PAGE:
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On Thu, Mar 24, 2011 at 06:58:36AM +0900, Jeremy Bopp wrote:
> 
> Equivalent from your example:
> 
> animal = "cat"
> puts animal == "cat" ? "yes" : "no"

That's not strictly equivalent.  The original PHP version didn't have any
newlines in the output.


> 
> /Really/ all 1 line:
> 
> animal = "cat"; puts animal == "cat" ? "yes" : "no"

Really *really* really all one line:

    puts (animal = 'cat') == 'cat' ? 'yes' : 'no'

Both PHP and Ruby return the value assigned from an assignment
expression.  Of course, assuming the assignment will necessarily be
paired directly with the ternary operation is kind of silly.  If you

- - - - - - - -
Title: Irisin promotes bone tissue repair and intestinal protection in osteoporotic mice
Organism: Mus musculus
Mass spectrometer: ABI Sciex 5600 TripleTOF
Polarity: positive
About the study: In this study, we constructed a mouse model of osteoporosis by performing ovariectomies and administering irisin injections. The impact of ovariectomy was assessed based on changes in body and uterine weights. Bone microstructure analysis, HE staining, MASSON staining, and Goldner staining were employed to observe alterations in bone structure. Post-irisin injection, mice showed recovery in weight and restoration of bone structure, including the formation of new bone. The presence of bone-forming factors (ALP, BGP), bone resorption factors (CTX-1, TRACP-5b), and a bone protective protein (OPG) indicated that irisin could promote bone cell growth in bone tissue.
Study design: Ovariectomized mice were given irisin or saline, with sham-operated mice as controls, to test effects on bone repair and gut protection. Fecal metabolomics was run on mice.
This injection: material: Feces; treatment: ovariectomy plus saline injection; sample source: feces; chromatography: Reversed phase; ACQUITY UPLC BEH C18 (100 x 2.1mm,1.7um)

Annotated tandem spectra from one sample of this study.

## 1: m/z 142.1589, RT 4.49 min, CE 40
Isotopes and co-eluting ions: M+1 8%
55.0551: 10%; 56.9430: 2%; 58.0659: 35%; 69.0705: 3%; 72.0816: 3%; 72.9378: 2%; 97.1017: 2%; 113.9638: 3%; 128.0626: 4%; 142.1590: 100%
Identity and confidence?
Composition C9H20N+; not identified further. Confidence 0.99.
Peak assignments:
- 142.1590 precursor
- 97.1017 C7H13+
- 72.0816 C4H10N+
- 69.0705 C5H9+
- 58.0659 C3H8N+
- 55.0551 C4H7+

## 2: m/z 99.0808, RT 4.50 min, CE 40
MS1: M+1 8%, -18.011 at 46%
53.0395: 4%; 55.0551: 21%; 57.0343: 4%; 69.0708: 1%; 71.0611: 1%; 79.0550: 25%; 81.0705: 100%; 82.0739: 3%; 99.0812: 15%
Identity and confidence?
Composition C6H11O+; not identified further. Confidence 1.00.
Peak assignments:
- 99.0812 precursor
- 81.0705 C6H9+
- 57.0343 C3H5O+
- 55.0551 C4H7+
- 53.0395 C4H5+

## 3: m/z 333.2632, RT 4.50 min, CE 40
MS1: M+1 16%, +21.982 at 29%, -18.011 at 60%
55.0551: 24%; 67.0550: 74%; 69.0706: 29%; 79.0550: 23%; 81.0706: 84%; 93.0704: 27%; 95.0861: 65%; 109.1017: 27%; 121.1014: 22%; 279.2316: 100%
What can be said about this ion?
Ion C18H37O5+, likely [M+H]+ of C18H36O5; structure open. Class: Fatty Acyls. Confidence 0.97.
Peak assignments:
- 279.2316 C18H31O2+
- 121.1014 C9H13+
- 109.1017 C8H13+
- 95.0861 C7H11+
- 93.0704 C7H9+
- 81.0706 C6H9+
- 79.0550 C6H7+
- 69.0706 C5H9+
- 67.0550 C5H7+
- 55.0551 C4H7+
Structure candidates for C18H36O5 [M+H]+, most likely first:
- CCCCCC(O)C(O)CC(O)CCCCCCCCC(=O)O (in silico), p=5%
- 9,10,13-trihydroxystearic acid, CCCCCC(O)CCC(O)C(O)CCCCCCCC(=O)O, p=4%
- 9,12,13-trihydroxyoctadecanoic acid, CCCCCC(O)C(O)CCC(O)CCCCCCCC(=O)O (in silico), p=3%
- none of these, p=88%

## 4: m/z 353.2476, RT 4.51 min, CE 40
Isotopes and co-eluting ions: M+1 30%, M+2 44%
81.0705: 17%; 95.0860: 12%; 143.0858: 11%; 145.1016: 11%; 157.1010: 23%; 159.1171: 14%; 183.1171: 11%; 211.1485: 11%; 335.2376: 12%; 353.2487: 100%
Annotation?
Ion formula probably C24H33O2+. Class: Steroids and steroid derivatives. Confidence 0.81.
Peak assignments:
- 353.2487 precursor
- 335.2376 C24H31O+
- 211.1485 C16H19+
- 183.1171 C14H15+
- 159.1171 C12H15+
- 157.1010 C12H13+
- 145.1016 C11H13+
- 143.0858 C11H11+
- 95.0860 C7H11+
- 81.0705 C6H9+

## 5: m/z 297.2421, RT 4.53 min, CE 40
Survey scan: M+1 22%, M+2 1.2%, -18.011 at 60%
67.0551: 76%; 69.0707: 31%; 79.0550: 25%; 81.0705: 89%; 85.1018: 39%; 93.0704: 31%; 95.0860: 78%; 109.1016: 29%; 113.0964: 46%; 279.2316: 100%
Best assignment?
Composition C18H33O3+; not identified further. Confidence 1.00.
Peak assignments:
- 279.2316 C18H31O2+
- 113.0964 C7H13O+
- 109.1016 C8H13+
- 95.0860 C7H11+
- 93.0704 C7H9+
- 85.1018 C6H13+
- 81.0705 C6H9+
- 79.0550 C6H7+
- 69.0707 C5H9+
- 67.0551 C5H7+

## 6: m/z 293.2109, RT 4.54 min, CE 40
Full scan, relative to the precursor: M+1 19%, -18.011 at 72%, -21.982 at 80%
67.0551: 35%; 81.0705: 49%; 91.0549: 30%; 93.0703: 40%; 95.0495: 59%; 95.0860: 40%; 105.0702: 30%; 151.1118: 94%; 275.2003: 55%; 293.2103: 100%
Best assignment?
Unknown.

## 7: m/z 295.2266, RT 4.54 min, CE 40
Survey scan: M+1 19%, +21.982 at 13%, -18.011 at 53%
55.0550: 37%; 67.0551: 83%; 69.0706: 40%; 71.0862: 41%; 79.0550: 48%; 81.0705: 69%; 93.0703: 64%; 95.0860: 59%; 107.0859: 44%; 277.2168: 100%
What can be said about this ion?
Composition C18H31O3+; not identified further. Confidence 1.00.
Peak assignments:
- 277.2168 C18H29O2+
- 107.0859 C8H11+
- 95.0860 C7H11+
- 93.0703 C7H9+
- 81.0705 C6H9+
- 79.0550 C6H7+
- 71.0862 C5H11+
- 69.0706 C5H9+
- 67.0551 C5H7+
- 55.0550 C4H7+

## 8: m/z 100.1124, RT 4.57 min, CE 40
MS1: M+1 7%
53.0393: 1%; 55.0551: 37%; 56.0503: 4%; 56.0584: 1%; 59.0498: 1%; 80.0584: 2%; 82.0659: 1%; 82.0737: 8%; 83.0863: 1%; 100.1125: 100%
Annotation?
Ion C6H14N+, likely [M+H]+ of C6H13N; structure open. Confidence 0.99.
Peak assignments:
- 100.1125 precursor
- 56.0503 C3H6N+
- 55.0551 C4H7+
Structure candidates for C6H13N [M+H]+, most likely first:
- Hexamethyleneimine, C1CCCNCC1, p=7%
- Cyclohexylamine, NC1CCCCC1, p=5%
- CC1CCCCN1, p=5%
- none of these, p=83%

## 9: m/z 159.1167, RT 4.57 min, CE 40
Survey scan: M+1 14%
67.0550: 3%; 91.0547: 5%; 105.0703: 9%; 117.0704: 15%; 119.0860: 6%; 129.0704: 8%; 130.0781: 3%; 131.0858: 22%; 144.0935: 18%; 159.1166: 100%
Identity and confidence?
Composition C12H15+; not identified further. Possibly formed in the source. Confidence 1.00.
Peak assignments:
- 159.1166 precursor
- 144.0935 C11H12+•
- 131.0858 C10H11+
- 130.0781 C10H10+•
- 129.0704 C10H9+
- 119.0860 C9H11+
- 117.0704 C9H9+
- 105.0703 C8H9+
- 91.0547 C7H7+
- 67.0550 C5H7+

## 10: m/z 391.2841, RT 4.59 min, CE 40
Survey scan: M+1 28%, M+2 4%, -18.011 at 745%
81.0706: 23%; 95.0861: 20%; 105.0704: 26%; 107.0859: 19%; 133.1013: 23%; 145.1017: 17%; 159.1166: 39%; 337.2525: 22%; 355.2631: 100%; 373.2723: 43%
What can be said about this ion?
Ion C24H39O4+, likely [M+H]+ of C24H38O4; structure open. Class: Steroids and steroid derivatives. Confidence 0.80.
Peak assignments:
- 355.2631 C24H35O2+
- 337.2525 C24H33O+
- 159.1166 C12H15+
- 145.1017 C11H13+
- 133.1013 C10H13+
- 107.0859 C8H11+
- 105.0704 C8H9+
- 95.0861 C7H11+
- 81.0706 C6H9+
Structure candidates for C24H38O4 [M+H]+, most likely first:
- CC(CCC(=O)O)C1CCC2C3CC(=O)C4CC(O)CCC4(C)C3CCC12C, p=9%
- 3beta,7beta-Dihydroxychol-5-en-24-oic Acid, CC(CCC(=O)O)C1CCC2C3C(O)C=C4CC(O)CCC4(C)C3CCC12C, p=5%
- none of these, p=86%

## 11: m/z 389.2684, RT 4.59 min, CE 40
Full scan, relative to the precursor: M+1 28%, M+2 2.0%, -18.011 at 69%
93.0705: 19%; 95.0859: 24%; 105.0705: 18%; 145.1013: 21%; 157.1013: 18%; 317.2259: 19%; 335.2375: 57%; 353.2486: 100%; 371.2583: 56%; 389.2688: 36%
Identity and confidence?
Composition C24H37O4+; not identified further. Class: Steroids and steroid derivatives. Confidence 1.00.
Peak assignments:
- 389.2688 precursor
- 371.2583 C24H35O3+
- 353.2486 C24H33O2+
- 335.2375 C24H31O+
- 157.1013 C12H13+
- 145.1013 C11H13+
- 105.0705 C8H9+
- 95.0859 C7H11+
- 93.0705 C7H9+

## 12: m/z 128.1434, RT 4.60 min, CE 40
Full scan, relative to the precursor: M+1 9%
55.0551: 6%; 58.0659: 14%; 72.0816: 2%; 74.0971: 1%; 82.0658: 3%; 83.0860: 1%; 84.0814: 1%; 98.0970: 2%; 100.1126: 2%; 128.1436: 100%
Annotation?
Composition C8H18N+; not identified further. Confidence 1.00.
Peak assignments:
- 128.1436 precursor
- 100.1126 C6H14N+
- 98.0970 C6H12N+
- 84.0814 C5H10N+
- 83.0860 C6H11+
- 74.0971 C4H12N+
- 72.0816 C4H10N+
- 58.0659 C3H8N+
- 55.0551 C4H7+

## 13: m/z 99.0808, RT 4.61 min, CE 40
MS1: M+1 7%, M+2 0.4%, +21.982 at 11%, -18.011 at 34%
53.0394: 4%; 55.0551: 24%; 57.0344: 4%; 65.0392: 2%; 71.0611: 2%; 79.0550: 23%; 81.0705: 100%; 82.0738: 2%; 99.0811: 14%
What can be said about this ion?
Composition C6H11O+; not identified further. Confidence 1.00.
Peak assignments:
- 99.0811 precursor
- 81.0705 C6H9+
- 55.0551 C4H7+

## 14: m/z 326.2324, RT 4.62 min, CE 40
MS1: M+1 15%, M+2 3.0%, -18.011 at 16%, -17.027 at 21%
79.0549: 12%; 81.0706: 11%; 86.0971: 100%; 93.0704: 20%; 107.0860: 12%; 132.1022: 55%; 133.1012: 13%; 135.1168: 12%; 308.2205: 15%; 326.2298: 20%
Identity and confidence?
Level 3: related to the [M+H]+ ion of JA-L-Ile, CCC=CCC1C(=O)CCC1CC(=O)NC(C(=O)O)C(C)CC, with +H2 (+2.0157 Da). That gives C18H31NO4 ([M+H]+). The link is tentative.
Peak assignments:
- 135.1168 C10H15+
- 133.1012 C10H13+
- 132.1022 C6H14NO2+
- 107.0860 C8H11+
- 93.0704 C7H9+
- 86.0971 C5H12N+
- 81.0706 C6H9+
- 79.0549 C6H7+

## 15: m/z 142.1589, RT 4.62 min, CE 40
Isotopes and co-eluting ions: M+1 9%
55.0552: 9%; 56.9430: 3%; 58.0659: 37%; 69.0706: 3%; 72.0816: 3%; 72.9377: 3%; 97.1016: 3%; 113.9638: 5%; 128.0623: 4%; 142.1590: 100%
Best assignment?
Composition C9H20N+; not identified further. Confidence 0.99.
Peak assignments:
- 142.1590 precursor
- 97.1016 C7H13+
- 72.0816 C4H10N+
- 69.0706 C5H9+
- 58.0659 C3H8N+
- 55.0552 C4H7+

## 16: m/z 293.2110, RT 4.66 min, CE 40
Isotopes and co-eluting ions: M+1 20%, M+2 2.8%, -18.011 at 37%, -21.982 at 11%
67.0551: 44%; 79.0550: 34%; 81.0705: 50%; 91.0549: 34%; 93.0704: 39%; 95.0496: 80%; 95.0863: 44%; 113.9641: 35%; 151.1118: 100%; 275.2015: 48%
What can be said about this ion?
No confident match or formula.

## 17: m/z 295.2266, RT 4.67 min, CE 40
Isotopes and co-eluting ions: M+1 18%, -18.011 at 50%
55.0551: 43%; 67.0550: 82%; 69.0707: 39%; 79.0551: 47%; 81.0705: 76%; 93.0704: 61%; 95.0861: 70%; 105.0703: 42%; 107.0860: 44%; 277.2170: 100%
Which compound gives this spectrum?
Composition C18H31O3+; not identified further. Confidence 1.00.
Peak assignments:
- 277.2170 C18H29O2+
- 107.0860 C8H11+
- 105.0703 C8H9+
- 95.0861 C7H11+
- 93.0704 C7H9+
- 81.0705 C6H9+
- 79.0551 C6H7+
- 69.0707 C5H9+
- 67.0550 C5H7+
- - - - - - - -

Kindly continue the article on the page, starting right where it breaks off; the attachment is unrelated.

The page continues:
really want an assignment and a return value of yes, given that as
written this basically guarantees that will always happen, you could
shorten it and clarify what is actually going on thusly:

    puts animal = 'cat' && 'yes'

. . . or:

    animal = 'cat' && (puts 'yes')

. . . but I think I'm getting way off the original point, now.

Apologies to readers for the extent to which I'm repeating things you
already know.

-- 
Chad Perrin [ original content licensed OWL: http://owl.apotheon.org ]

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